UK Guardian: Chinese Economy Headed for a Fall

User Forum Topic
Submitted by powayseller on August 28, 2006 - 9:48am

Last month, China's residential homes lost 10% of their value in ONE week, a problem attributed to bad bank loans, and an overheated economy.

Some observers are worried that China is headed for a deep fall. IMO, the coming US recession will bring China into recession too. The question is: what will China do with its large Treasury holdings when it is in recession? (More important, Japan holds more Treasury debt than China, and what will it do?)

"The trigger for a crash could be a period of weakness in the US, the main customer for low-priced goods from Chinese factories. Exports and fixed investment account for more than 80% of China's GDP, and any sudden fall in US demand would feed through into factory closures and higher unemployment in China. The initial shock would, it is feared, be compounded by a financial crisis as it brought to light numbers of under-performing bank loans."
full story

Submitted by PerryChase on August 28, 2006 - 12:45pm.

Economies are now becoming more inter-dependent. Policy makers will face some tough choices in the years ahead. China depends on America. Japan depends on America but Japan depends even more on China for incremental growth.

Submitted by VADCMD on August 28, 2006 - 2:12pm.

Hi, PS. Thank you for posting more info about the economy and real estate of other posts as well.

But I do not think the US is heading for a recession even if the housing market will crash pretty badly soon. Housing market is similar to stock market in the case of speculation; its process is much slower though - speculators/investors profit from other speculators/investors. Many people made significant profit over the last 2 years. They won’t cut their spending and some may increase their spending. The homeowners whose home will depreciate are only part of the population. People like me who rent to live is neither a winner nor a loser in the housing game.

Housing counts for about 20% of the whole economy. Other sectors are doing well with adjusted 3% in the Q2 (not as good as the Q1). So my point is that only the downturn housing market will not cause recession. But if the energy situation gets worse again, say the oil is above $90, it would be a different story. Please correct me if I am wrong.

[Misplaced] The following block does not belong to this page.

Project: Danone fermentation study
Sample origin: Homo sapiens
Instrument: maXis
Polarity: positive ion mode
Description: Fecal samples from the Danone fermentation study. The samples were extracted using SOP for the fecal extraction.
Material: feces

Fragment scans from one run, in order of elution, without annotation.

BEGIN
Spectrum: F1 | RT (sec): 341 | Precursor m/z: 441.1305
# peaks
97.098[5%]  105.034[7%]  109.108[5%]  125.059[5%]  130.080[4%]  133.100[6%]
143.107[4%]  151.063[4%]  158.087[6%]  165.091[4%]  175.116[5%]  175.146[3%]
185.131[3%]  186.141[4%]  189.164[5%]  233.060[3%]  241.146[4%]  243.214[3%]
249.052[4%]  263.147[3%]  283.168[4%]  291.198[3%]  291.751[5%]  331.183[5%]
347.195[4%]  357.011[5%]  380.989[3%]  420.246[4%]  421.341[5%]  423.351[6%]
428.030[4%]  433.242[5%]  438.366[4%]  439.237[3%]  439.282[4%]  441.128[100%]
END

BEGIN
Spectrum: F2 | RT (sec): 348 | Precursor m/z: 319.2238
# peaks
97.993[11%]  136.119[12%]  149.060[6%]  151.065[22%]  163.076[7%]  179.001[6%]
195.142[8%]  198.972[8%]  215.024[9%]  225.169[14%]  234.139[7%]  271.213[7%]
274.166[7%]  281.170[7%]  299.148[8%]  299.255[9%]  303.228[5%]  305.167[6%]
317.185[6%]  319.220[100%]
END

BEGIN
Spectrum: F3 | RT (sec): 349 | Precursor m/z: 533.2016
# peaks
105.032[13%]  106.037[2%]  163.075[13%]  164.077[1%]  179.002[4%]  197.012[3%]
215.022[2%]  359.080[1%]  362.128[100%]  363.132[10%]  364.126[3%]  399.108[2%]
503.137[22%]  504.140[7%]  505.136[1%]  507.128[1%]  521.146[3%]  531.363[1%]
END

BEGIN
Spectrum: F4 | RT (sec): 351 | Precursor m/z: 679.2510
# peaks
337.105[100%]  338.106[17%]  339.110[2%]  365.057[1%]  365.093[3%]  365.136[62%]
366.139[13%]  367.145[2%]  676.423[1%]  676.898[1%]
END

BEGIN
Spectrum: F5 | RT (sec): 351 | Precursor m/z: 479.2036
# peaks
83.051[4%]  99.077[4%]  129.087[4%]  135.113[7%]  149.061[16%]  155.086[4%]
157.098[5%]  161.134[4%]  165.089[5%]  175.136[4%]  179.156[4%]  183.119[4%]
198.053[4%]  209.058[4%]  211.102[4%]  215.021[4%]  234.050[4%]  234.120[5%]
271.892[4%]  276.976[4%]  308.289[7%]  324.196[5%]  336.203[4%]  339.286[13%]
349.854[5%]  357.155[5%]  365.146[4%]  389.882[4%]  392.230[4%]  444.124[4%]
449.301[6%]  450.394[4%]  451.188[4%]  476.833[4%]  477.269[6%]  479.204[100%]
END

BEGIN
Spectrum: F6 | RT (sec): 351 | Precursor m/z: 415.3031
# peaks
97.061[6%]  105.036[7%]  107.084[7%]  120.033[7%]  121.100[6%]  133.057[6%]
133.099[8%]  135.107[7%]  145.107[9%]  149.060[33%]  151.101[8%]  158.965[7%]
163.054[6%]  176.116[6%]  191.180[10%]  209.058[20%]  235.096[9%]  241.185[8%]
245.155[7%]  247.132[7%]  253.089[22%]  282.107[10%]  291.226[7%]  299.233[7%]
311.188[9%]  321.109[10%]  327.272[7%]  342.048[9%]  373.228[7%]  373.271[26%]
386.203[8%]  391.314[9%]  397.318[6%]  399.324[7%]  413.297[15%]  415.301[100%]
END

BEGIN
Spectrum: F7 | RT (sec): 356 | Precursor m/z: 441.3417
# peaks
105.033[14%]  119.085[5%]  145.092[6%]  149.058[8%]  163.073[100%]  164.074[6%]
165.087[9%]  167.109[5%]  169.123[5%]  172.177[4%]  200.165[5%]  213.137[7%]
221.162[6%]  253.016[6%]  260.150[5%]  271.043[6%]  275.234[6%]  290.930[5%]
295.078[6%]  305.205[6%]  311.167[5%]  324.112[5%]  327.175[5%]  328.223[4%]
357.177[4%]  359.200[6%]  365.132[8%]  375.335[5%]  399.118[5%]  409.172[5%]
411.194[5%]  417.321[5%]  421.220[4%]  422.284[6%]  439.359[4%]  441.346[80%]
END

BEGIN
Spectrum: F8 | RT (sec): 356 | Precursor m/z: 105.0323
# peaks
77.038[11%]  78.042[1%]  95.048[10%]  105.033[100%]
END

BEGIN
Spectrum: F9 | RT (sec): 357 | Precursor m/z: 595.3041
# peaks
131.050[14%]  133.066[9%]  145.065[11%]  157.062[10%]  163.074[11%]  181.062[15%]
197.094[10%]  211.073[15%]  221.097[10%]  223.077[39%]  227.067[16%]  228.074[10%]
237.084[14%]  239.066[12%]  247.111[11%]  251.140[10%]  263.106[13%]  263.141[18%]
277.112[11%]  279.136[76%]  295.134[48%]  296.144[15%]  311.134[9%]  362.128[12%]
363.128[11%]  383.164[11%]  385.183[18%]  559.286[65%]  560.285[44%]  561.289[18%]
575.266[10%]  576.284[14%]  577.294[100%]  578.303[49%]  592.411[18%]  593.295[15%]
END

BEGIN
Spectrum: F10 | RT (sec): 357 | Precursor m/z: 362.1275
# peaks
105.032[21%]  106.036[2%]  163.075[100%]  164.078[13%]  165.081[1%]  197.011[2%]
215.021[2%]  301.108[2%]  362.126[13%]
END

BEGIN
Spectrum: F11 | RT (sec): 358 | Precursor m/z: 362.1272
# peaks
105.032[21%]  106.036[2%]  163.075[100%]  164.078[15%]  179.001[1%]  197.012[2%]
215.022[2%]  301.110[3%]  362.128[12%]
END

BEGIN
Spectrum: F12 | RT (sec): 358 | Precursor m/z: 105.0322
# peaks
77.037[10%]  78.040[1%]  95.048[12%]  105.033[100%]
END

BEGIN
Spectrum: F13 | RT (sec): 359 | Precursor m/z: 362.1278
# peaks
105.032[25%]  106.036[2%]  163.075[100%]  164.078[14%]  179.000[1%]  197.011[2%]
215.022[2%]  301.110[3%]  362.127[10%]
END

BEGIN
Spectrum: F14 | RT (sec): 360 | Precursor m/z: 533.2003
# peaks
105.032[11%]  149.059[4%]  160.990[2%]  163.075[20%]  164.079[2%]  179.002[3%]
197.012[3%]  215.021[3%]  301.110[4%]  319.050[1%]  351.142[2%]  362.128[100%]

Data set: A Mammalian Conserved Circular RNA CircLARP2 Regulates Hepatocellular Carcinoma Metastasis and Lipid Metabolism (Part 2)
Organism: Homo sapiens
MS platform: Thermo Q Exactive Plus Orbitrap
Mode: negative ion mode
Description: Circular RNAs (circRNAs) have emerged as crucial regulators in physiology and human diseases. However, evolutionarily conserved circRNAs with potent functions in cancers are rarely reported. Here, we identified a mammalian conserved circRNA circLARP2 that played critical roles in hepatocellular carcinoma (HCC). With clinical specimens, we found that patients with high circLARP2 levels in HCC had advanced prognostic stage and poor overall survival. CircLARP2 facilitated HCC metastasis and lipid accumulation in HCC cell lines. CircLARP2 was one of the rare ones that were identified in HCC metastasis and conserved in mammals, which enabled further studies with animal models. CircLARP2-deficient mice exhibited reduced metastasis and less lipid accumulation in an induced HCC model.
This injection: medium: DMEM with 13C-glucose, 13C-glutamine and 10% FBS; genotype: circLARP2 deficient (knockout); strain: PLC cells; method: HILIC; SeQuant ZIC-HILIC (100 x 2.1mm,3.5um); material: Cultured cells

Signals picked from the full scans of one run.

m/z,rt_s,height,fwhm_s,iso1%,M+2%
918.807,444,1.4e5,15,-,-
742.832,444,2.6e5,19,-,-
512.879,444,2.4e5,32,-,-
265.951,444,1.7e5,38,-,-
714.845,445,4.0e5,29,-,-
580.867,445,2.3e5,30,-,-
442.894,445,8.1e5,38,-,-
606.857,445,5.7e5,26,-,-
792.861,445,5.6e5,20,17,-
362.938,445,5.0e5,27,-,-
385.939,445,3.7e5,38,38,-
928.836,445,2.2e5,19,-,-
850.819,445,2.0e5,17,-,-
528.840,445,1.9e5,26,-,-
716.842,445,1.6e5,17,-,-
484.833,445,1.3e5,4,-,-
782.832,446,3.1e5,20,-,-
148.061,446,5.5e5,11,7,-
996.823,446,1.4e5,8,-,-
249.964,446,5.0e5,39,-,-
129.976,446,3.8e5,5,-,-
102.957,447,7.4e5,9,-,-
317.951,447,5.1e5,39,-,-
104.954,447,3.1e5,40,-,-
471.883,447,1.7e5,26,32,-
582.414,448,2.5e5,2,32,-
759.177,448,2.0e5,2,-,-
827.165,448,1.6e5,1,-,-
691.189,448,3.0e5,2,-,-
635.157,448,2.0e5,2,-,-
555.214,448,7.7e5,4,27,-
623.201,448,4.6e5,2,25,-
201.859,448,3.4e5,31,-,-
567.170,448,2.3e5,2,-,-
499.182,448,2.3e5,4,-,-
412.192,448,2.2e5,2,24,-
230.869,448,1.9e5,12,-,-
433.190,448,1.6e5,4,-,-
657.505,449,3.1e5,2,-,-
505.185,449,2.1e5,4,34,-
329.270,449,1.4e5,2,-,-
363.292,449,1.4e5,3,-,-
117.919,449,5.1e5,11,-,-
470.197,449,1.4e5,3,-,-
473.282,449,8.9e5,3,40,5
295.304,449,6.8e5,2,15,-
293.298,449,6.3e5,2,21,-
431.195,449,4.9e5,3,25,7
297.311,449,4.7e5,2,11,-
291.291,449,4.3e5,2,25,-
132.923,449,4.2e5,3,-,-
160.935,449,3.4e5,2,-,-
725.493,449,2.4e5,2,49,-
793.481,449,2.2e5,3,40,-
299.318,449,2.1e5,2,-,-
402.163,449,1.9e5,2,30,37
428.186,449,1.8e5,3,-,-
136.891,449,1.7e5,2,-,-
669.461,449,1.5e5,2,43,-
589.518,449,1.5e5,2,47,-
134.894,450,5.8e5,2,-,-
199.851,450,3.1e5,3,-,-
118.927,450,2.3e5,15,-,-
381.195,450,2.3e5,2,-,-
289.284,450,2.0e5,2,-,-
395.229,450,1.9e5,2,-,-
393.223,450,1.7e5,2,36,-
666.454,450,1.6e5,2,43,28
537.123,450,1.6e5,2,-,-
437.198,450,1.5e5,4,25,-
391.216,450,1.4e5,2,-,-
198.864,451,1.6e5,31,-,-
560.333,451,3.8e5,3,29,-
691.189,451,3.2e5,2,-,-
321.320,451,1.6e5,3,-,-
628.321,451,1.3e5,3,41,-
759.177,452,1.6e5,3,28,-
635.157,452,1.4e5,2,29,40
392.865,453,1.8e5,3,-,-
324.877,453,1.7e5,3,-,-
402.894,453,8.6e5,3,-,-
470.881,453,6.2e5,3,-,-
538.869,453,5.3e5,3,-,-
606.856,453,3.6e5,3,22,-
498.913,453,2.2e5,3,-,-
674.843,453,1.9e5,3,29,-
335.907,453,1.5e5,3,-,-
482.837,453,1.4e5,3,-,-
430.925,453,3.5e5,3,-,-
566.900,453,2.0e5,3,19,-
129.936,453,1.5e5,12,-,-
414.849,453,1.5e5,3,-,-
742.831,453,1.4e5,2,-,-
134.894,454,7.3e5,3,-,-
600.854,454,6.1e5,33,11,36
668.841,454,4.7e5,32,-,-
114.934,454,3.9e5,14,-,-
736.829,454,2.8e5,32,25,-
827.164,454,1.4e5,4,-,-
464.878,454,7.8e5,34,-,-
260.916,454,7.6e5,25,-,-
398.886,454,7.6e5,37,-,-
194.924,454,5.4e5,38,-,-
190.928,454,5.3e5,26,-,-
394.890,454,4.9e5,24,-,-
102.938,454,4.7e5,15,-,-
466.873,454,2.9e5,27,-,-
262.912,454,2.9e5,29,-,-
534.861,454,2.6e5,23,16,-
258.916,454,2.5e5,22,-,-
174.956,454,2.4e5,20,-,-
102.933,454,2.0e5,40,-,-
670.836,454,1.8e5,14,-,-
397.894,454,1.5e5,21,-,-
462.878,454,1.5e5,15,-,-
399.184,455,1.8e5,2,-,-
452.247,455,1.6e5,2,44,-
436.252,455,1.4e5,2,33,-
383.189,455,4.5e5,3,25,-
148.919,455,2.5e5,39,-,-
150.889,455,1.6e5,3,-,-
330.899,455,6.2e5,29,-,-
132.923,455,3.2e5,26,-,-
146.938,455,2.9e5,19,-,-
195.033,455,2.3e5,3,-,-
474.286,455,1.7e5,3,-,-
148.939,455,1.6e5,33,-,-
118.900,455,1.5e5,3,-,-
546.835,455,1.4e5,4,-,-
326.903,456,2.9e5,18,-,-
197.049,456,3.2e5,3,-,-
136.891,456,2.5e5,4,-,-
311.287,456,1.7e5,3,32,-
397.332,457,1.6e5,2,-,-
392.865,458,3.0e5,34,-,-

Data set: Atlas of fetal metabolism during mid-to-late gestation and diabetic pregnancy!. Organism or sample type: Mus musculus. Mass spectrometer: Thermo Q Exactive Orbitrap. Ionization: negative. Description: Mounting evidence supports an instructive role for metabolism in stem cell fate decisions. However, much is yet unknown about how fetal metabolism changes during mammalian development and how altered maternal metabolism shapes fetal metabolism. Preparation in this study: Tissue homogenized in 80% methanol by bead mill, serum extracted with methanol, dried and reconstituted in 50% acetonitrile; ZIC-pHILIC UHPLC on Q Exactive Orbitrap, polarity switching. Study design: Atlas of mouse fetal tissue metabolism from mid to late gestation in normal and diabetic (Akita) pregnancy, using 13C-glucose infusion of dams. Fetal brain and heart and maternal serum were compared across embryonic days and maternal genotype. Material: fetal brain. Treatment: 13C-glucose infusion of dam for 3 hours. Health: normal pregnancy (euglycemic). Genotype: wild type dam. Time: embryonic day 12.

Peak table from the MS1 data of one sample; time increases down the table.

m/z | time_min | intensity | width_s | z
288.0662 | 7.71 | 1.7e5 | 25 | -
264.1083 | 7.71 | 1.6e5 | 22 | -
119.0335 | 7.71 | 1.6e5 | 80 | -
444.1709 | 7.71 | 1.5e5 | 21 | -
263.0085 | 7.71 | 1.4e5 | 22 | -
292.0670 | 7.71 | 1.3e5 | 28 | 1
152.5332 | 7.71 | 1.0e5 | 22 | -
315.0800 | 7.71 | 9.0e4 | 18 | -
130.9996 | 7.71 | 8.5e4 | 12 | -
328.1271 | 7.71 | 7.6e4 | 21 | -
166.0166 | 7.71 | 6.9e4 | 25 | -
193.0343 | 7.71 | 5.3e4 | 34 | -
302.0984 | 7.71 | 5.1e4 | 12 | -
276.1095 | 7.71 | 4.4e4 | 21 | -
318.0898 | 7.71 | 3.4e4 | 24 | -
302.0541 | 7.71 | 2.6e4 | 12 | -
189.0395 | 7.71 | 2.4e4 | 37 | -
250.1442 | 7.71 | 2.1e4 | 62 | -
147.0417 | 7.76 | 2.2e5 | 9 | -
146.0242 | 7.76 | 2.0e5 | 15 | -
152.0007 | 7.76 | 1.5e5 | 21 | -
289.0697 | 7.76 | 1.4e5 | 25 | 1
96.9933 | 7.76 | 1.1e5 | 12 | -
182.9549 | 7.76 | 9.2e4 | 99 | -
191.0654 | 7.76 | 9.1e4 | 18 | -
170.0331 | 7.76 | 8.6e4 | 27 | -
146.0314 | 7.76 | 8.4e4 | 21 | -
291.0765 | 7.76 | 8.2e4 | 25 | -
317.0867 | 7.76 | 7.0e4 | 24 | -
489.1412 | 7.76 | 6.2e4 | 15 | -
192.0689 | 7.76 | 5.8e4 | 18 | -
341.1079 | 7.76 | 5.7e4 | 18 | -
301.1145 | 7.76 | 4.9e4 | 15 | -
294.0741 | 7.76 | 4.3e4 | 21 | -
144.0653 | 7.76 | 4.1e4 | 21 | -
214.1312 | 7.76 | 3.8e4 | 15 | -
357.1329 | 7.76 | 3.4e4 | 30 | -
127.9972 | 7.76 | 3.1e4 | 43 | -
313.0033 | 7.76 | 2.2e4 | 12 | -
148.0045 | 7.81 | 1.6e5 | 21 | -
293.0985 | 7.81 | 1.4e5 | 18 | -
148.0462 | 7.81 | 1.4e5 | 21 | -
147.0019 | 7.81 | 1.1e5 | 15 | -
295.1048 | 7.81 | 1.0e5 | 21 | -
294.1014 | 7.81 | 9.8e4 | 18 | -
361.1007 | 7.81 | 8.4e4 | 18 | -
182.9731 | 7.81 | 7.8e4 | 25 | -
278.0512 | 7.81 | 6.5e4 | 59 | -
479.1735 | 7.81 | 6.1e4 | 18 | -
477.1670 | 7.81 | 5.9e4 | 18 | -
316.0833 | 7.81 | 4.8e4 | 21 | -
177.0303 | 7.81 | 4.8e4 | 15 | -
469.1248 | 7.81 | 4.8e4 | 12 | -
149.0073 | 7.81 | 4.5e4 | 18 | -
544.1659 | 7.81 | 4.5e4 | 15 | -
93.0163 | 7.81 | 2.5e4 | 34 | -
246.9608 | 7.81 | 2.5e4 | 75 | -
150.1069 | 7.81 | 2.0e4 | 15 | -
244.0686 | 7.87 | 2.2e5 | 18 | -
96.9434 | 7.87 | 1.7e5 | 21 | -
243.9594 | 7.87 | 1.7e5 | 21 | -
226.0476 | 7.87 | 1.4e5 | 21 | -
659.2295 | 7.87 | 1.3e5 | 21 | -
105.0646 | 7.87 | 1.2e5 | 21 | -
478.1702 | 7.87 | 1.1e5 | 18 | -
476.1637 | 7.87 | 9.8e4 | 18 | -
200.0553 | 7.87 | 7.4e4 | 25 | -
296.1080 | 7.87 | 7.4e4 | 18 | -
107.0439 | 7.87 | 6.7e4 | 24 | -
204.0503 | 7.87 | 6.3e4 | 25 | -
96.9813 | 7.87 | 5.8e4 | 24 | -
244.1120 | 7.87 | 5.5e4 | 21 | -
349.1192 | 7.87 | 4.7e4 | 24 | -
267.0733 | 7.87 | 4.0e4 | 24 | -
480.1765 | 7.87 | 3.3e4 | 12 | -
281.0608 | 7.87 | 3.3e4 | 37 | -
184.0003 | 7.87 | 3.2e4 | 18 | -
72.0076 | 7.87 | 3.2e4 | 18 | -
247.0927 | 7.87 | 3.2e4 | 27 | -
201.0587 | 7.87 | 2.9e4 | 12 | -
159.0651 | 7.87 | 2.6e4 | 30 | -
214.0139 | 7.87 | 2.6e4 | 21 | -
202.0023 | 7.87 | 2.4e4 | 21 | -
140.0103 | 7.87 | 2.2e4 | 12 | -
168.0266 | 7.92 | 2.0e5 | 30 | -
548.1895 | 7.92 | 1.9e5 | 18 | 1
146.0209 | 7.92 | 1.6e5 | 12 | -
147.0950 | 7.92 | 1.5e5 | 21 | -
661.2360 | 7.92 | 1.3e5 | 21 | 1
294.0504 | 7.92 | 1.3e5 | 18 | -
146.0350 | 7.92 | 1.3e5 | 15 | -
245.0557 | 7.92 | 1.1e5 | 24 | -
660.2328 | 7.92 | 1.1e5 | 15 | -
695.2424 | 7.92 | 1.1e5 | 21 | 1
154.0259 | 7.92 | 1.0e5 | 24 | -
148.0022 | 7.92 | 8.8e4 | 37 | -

By the way, does anyone remember what happened to the economy and stock market during 1990-1995?

Submitted by The-Shoveler on August 28, 2006 - 2:27pm.

Nor_LA-Temcu-SD-Guy

1995 I think is when Greenspand Orchestrated the one (and only) soft landing is history I believe, I think he achived this by changing the way CPI is calculated which some now blame on the bubble economy we have been experiencing ever sence.

At least that is the way I understand it.

Submitted by vcguy_10 on August 28, 2006 - 5:33pm.

Nor_La- Guy:
Greenspan (not Greenspand) had no jurisdiction whatsover over how the CPI was computed.

Submitted by The-Shoveler on August 28, 2006 - 6:34pm.

Nor_LA-Temcu-SD-Guy

OK I still think I read it somewhere that Greenspan changed it as well, but I think the big change was in 1983 (CPI Calculated).

http://themessthatgreenspanmade.blogspot...

http://www.tradingacademy.com/lessons/le...

It is common knowledge that the homeownership component of the CPI consists of owner's equivalent rent instead of the real cost of homeownership. As described in this New York Times article, this was done back in 1983, for what some would say were dubious reasons:

Until 1983, the bureau measured housing inflation by looking at what it cost to buy and own homes, considering factors like house prices, mortgage interest costs and property taxes. But given the shifts in interest rates and housing prices, those measures could show big bounces from month to month. Besides, homes are a strange hybrid of a consumable good and a long-term investment. As part of a long-running evaluation, the bureau wanted to "separate out the investment component from the consumption component" of the housing market, said Patrick C. Jackman, an economist at the bureau.

Not coincidentally, taking home prices out of inflation reporting seems to have had a very calming effect on reported inflation,

Submitted by vcguy_10 on August 28, 2006 - 7:56pm.